Hidden Lives

Sahro Ilmi Muhumed, 33, from Jijiga, Ethiopia, pictured with her children Adnan Abdi, 7 Elmi Noor, 2, and Mohammed Abdi, 9, in the neighborhood of Eastleigh, Nairobi, Kenya. Photo by Andrew McConnell

Sahro Ilmi Muhumed, 33, from Jijiga, Ethiopia, pictured with her children Adnan Abdi, 7 Elmi Noor, 2, and Mohammed Abdi, 9, in the neighborhood of Eastleigh, Nairobi, Kenya. Photo by Andrew McConnell

Over half the world’s refugees now live in large towns and cities where they are confronted by a unique set of challenges. The traditional image of life in tented, sprawling camps no longer tells the full refugee story. As urbanisation reshapes much of the world, refugees too are increasingly moving to large towns and cities. In addition, urban areas are rapidly expanding, making them increasingly vulnerable to man-made and natural disasters. With this explosive growth come new types of risks, vulnerabilities and potential humanitarian crises.

The classic picture of a refugee camp is becoming obsolete. Refugees and displaced people move to the city in the hope of finding a sense of community, safety and economic independence. However, in reality, what many actually find are harsh living conditions, lack of security and poverty.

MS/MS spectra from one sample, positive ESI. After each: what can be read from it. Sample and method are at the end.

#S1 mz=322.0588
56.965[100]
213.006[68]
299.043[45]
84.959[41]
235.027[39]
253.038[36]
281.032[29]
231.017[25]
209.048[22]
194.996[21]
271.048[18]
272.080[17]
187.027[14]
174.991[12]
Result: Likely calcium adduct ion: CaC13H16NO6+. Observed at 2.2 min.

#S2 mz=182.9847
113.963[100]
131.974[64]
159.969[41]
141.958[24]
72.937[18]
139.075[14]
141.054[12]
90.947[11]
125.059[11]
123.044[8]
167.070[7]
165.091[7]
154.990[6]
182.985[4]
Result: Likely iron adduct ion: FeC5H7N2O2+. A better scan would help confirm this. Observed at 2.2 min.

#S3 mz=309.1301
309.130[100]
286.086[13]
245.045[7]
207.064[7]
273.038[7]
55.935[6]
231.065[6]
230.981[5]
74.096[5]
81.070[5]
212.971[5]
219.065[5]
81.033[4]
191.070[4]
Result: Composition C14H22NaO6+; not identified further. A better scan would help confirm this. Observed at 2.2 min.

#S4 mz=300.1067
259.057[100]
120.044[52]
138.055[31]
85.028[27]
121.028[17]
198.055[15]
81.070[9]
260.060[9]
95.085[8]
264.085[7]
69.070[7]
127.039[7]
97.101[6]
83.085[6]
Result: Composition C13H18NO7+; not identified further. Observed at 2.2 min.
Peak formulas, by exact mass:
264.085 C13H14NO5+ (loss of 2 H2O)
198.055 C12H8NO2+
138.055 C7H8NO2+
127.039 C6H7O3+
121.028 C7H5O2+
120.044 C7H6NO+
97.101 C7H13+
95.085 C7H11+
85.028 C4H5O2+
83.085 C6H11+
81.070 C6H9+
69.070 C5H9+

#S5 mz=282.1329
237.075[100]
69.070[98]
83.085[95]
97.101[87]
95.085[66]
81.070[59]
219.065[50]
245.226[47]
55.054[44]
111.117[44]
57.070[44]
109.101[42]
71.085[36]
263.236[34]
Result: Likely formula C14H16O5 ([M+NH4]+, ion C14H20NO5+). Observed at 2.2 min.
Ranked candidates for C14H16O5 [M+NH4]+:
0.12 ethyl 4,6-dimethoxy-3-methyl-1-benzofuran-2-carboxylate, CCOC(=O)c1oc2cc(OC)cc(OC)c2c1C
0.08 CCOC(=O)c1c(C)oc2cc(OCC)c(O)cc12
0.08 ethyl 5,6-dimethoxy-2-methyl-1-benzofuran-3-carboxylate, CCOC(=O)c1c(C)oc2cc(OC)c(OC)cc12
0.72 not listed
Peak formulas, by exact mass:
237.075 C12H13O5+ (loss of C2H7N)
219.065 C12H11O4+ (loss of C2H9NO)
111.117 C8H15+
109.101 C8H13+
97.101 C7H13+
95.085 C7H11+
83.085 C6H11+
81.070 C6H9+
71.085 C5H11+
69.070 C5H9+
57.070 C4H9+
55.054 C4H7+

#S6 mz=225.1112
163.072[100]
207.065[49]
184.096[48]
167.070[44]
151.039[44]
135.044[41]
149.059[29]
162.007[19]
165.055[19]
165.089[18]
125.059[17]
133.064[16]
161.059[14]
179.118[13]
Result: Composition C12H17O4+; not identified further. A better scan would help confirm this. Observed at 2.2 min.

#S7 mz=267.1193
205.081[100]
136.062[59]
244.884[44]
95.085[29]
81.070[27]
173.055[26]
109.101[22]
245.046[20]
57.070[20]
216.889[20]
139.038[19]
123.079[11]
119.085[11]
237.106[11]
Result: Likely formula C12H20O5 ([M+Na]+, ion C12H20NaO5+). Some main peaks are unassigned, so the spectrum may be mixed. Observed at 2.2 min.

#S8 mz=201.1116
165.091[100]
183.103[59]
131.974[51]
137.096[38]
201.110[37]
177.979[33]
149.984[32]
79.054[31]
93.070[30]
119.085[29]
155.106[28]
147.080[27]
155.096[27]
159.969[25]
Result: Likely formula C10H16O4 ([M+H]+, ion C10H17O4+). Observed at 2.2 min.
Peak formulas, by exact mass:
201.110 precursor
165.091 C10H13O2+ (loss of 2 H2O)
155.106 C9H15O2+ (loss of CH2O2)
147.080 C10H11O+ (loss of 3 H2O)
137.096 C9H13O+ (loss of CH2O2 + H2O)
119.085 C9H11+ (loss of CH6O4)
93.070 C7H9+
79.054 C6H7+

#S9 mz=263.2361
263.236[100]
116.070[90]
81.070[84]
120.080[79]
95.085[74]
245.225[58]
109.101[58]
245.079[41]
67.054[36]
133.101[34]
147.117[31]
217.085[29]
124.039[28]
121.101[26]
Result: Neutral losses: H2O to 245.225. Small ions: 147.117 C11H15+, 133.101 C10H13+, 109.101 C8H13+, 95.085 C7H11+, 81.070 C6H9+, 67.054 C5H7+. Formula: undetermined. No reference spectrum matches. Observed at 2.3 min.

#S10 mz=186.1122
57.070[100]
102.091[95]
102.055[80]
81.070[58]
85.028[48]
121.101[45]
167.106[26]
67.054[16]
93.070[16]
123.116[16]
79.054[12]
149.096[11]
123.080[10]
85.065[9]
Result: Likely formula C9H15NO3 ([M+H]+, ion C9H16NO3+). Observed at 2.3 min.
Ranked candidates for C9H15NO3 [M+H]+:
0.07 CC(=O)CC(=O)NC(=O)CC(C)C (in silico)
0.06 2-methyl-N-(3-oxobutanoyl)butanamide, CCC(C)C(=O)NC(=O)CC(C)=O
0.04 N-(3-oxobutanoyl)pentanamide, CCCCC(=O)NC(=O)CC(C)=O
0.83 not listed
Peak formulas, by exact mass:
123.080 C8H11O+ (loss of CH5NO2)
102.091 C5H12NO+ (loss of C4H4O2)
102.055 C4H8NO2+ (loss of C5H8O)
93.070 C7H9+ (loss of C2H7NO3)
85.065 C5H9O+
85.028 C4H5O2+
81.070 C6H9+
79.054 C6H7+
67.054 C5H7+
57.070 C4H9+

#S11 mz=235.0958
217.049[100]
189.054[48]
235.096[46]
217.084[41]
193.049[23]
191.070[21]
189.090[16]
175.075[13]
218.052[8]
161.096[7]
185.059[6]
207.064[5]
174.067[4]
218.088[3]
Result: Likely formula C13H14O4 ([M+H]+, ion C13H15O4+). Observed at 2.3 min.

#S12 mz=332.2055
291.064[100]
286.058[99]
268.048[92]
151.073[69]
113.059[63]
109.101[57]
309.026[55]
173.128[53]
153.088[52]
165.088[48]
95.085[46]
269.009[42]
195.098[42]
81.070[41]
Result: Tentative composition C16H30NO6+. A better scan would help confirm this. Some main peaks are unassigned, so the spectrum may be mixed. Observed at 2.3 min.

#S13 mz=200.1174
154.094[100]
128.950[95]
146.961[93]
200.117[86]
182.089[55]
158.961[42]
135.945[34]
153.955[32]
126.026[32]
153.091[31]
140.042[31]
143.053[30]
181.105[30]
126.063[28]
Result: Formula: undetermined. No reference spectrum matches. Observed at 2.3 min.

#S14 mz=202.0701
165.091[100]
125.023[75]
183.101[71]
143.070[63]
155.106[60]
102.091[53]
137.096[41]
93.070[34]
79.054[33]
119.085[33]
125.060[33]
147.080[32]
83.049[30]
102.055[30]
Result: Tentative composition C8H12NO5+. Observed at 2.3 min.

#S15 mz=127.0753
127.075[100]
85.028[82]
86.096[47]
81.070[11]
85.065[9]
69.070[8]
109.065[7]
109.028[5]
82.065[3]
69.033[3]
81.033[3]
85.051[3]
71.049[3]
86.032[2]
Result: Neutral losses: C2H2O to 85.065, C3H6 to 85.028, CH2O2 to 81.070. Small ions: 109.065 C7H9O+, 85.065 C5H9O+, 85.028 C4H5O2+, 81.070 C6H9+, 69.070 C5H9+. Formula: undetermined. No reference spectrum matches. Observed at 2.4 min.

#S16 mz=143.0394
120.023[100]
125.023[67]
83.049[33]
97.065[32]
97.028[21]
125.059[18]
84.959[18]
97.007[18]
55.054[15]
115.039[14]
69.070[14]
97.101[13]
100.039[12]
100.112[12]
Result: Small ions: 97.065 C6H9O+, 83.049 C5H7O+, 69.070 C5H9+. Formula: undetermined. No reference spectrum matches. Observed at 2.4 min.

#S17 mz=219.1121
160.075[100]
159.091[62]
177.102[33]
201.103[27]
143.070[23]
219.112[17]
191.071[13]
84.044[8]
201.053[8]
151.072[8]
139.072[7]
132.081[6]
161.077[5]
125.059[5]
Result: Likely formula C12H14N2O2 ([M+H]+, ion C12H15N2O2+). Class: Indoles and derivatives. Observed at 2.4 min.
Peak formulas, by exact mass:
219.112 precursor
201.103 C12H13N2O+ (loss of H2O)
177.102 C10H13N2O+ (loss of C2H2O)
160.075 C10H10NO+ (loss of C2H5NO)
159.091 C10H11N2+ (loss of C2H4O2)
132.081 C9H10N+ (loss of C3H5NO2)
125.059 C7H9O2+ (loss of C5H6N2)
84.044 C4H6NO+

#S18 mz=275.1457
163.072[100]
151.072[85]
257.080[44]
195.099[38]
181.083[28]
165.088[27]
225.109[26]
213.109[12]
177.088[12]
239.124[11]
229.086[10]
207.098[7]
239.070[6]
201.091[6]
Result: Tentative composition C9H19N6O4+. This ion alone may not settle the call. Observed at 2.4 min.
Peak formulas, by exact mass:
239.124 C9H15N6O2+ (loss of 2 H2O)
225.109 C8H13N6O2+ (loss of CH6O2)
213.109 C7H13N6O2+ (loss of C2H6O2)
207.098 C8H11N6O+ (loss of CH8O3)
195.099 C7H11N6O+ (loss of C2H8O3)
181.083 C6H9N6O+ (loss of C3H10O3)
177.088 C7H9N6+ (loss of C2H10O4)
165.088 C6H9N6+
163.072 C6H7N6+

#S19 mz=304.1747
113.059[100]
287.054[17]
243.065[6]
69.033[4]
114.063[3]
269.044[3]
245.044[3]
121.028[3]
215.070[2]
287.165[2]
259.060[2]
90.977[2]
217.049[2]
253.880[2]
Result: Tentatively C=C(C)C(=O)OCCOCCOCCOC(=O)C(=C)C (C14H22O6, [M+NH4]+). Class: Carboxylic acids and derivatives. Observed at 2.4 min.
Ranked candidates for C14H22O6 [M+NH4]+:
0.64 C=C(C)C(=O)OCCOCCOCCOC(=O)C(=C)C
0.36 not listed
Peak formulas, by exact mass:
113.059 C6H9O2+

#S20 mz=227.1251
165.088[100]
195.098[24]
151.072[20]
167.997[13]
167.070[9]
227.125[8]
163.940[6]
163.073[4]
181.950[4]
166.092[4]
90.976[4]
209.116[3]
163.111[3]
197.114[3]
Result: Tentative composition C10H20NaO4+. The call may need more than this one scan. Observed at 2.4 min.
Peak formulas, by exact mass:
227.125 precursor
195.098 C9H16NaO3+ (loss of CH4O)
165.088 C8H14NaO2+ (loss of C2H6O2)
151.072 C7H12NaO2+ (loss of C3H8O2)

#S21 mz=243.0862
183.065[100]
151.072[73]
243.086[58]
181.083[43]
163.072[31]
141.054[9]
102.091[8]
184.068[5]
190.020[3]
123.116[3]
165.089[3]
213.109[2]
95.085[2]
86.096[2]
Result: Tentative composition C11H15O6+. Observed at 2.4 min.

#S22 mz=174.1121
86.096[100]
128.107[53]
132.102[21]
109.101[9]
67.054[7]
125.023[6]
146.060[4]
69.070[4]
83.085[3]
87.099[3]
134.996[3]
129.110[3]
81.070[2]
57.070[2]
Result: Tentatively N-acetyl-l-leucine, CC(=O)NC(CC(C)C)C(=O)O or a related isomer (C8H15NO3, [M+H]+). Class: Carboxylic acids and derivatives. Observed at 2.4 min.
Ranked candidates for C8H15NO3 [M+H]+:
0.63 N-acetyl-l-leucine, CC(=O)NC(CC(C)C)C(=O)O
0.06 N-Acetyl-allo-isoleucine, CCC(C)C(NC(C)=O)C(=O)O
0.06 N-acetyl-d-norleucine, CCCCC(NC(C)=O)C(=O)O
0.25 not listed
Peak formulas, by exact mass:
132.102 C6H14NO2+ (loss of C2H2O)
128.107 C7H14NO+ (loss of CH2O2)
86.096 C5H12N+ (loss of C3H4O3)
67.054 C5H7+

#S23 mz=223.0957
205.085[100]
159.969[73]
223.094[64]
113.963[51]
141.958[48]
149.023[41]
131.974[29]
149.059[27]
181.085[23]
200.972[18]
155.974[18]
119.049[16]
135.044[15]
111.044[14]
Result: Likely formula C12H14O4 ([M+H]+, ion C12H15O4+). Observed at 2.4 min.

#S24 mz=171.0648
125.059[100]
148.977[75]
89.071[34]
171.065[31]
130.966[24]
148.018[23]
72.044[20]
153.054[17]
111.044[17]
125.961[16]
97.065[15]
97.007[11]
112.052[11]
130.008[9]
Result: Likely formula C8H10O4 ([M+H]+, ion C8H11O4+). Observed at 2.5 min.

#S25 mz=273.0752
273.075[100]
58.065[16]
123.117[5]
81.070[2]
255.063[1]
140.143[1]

Working with the International Rescue Committee (IRC) and the European Commission’s humanitarian aid and civil protection department (ECHO), Andrew McConnell has spent many months documenting this new reality in eight cities across four continents. Through images, refugee testimonies, and video, the resulting body of work presents a unique insight into the lives of urban refugees today and challenges the commonly held stereotypes.

From Somali refugees in Nairobi to Syrian refugees in north Jordan, and from Burmese refugees in Kuala Lumpur to Afghan refugees in New York, the story of where people flee when all is lost is changing.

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